Vivaldi – Concerti per violino VI “La boemia”
Fabio Biondi, violin & conductor
Bohemia & Vivaldi
The Vivaldi Edition is an ambitious project which aims at recording all the works written by the “red priest”. After the release of several other albums dedicated to violin concertos and other instrumental and vocal works (including many of Vivaldi’s operas), this time a recording is dedicated to “La Boemia”, bringing together the six Violin Concertos that Antonio Vivaldi wrote during his stay in Bohemia in 1730-31.
The dating of the six concertos (RV 282, 278, 380, 186, 288, 330) has been made possible by new researches and studies, which shows that Vivaldi wrote instrumental as well as vocal music in Bohemia, but that he has not been influenced by folk tunes very much. The definition “Bohemian” for Vivaldi’s Violin Concertos refers merely to the place where they have been written. In fact, the six Violin Concertos do not show significant differences in style from those Vivaldi wrote for Venice or for other cities.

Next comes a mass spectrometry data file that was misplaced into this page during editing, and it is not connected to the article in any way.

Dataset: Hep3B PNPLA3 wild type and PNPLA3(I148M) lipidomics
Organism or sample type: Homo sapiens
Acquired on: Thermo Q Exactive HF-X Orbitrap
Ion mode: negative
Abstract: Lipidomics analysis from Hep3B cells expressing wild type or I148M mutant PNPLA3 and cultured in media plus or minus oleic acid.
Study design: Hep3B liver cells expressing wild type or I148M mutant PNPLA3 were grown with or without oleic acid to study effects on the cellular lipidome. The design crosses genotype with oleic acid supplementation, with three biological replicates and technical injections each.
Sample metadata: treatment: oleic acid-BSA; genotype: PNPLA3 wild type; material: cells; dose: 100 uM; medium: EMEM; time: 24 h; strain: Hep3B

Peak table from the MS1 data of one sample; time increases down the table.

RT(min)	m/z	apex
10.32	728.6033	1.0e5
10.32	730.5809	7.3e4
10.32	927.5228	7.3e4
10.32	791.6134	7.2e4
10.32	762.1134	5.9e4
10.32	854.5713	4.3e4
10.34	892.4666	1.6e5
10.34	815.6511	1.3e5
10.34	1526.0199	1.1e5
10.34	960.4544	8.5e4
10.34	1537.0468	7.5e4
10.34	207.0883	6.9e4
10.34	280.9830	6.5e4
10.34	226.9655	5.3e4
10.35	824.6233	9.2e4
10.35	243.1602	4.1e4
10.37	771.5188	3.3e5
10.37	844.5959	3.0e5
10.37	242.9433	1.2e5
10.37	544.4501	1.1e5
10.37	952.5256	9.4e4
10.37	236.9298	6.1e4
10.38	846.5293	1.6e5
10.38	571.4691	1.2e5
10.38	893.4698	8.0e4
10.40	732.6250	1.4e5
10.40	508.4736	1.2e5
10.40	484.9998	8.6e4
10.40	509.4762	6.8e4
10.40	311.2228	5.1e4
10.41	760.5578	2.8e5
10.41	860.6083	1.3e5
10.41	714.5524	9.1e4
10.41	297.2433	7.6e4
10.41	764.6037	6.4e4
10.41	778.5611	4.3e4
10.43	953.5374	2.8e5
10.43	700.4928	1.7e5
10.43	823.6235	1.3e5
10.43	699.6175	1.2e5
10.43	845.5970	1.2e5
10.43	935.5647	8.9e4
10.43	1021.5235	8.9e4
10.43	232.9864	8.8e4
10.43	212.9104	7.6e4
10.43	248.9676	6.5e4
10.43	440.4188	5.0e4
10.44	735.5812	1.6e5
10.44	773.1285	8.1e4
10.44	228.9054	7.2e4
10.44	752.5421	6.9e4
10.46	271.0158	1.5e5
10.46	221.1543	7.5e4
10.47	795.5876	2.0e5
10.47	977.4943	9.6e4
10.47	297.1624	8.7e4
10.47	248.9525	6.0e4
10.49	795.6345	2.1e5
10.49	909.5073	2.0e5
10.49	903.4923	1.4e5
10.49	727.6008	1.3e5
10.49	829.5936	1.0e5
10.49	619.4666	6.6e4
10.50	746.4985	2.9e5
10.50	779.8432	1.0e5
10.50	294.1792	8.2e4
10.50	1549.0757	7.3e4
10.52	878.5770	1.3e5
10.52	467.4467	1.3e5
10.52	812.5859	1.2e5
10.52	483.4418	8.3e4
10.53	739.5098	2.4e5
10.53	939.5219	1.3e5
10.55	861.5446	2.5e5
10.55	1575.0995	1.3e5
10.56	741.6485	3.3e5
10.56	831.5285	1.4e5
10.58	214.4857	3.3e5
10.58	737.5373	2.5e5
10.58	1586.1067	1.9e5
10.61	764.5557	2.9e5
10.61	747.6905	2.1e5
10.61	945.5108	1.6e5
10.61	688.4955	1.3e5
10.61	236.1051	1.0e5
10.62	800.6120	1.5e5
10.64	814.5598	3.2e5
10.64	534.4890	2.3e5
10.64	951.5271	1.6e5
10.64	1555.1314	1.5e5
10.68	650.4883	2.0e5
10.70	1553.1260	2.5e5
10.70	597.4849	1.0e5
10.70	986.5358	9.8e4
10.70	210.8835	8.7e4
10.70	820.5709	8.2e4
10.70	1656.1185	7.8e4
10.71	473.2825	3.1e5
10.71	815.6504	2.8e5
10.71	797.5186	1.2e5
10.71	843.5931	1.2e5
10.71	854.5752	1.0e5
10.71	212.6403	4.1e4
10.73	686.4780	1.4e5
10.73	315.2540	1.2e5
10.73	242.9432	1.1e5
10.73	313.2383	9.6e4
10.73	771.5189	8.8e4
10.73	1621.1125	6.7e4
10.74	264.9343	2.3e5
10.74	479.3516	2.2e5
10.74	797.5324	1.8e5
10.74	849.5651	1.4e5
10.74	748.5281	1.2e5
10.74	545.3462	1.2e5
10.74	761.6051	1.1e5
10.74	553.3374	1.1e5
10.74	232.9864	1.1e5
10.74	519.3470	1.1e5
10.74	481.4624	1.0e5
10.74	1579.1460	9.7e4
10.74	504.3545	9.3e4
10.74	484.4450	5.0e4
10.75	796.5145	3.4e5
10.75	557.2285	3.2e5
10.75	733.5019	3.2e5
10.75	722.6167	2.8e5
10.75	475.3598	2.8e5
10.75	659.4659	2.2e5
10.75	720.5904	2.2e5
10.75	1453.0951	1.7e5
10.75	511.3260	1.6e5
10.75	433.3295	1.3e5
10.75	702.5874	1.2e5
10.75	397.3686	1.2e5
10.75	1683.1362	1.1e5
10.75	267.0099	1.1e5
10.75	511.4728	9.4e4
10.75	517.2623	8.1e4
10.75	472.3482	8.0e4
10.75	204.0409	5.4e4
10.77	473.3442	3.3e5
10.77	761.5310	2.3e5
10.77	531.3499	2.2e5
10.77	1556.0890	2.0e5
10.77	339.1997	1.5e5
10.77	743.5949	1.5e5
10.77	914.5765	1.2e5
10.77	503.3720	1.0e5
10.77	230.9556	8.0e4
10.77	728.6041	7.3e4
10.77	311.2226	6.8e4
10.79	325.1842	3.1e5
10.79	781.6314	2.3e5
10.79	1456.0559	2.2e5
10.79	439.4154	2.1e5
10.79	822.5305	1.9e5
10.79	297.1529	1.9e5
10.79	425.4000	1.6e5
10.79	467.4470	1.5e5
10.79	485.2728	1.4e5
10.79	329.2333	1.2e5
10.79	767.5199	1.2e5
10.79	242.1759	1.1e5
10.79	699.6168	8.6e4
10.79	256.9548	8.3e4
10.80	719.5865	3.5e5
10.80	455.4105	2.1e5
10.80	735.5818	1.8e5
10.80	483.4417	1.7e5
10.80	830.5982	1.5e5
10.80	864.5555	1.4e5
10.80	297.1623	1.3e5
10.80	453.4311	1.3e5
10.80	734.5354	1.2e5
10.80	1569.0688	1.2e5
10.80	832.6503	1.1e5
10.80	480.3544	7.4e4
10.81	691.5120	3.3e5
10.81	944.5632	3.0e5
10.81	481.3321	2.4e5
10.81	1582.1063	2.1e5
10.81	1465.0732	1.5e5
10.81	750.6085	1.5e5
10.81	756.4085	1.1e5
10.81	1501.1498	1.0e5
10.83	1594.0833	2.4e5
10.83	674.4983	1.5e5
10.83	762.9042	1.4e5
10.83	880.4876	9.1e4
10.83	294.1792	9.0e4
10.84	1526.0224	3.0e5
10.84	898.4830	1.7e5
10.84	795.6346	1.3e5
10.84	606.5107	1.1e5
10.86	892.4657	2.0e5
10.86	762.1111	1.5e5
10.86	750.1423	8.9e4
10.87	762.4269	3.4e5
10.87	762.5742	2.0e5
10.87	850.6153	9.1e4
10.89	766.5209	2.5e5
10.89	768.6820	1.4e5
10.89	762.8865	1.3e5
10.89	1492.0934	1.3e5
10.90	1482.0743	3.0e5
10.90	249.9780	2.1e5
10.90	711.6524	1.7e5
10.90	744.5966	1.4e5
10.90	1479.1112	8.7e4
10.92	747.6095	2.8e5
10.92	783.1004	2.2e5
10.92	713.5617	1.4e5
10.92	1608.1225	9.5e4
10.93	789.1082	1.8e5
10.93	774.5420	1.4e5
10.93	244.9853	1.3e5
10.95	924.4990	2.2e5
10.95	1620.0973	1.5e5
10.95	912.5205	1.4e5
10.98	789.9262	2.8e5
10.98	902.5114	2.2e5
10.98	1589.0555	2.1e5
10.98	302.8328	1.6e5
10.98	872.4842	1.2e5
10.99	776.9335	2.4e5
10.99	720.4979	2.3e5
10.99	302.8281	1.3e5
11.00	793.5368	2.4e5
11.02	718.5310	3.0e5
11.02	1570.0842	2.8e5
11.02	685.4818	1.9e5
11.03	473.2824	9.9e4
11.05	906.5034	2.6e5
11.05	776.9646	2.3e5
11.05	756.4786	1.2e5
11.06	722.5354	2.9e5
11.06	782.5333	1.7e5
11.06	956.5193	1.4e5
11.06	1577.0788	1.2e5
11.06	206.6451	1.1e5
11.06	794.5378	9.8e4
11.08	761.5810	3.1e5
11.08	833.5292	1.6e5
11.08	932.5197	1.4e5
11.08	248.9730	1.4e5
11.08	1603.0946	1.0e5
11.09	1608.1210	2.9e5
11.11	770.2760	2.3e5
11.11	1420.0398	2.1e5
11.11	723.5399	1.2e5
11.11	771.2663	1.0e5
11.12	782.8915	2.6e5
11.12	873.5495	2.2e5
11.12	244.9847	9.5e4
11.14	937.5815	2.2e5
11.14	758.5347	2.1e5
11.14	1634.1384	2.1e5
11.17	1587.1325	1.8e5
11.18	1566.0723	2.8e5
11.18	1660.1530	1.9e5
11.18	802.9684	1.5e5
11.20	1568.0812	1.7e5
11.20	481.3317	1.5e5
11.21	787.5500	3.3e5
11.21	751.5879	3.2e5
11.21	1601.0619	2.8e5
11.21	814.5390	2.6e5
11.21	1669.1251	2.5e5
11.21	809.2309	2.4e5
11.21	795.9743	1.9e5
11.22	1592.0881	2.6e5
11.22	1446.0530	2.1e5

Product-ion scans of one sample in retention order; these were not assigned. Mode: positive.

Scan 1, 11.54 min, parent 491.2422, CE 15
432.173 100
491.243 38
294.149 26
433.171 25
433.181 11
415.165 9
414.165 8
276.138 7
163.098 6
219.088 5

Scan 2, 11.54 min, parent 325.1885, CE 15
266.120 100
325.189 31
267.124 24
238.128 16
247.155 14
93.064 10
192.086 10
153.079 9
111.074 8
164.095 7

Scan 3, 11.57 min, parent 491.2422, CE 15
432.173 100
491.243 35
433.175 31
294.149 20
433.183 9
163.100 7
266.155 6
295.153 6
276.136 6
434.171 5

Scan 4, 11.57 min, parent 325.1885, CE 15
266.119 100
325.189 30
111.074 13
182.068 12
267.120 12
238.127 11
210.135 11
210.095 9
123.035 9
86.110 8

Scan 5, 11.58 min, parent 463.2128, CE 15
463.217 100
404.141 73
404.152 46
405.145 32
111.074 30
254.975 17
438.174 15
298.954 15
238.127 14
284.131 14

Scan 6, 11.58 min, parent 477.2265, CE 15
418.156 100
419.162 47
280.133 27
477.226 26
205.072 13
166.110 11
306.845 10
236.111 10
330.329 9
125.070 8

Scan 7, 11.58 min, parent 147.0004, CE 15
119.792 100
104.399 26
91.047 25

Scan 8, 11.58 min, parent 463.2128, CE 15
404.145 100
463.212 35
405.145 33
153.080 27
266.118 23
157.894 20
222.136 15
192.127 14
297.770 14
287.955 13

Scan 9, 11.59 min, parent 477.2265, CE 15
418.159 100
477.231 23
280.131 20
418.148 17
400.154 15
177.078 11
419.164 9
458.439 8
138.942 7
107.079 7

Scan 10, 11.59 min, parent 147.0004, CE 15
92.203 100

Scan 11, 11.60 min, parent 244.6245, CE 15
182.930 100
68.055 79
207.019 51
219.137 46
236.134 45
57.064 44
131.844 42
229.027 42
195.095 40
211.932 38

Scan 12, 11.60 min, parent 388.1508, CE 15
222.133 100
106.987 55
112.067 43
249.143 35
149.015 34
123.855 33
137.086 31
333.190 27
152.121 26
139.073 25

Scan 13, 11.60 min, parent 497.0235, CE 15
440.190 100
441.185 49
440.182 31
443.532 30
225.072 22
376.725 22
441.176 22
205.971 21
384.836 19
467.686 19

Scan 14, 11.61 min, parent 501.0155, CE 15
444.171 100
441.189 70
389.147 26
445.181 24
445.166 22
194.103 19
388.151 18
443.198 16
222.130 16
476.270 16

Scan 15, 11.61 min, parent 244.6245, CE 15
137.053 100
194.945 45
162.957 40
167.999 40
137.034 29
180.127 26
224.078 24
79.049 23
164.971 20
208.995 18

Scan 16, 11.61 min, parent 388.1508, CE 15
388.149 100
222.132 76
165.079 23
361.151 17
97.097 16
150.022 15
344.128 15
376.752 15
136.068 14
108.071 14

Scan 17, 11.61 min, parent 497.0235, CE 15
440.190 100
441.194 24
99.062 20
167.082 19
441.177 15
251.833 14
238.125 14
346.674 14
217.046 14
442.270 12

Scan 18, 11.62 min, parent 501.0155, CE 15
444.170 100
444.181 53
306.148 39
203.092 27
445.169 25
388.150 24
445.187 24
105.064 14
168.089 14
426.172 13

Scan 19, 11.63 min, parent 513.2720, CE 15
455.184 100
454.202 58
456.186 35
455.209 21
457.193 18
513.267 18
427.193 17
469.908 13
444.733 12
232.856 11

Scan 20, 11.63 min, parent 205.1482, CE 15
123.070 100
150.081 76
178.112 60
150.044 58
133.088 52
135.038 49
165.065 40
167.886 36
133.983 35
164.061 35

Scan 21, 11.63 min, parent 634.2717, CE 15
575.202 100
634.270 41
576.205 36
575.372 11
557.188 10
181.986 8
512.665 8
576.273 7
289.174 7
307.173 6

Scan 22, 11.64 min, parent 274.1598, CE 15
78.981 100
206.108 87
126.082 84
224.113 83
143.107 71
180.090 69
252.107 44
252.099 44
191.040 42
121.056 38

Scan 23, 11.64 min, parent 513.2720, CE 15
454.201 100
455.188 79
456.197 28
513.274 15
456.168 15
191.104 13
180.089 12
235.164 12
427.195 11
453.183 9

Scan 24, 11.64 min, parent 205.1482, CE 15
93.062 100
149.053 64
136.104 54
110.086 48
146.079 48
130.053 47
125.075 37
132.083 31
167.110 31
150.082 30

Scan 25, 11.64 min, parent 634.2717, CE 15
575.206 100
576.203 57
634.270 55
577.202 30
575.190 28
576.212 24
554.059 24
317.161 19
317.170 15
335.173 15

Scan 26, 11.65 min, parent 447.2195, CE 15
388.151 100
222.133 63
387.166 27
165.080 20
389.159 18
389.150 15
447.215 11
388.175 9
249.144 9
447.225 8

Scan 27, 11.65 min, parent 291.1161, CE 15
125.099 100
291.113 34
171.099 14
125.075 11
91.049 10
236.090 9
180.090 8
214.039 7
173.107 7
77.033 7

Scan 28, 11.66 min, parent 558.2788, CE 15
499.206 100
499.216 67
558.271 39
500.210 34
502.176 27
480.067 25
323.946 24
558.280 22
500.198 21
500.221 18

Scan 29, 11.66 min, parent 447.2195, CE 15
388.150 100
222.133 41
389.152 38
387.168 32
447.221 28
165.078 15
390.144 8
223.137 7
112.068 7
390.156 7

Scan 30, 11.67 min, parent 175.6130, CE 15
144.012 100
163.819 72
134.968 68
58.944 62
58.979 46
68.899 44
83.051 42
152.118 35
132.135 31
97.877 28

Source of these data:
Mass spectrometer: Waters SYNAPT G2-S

“La Boemia”: the Recording
If you are already a fan of Vivaldi, then, “La Boemia” is a recording that you will appreciate for sure. It features an outstanding solo violinist and conductor as Fabio Biondi, and the ensemble Europa Galante – which means, some of the best performers of Baroque music. As one can expect, their rendition of Vivaldi’s Violin Concertos could not have been more refined and appealing.
Biondi is the ideal performer of Vivaldi’s music. His accomplished performance is remarkable both for his technical skill and communicativeness. While he is able to perform effortlessly extended virtuoso passages as the one in the Allegro from the Concerto RV380, he is commendable for his emotional honesty, which the playing of the Europa Galante reflects with its shading and colourings.
These concertos, in fact, are slightly more sombre and thoughtful than other works by the same composer. They are closer to Vivaldi’s Winter or Autumn than to Spring, as there is something considered and soft that constantly counterbalance the bright colours of the instruments. Listen for example to the Largo of the RV278, with its solemn and slow pace, which does not prevent the strings to resound with vibrancy and transport. In this as well as in the other pieces, the Europa Galante is remarkable for its lustrous tone. Lightness and luminosity are not at all weakened, but they are constant presences between the lines. “La Boemia” is a chiaroscuro and it is this contrast between light and shade that makes the concertos really fascinating.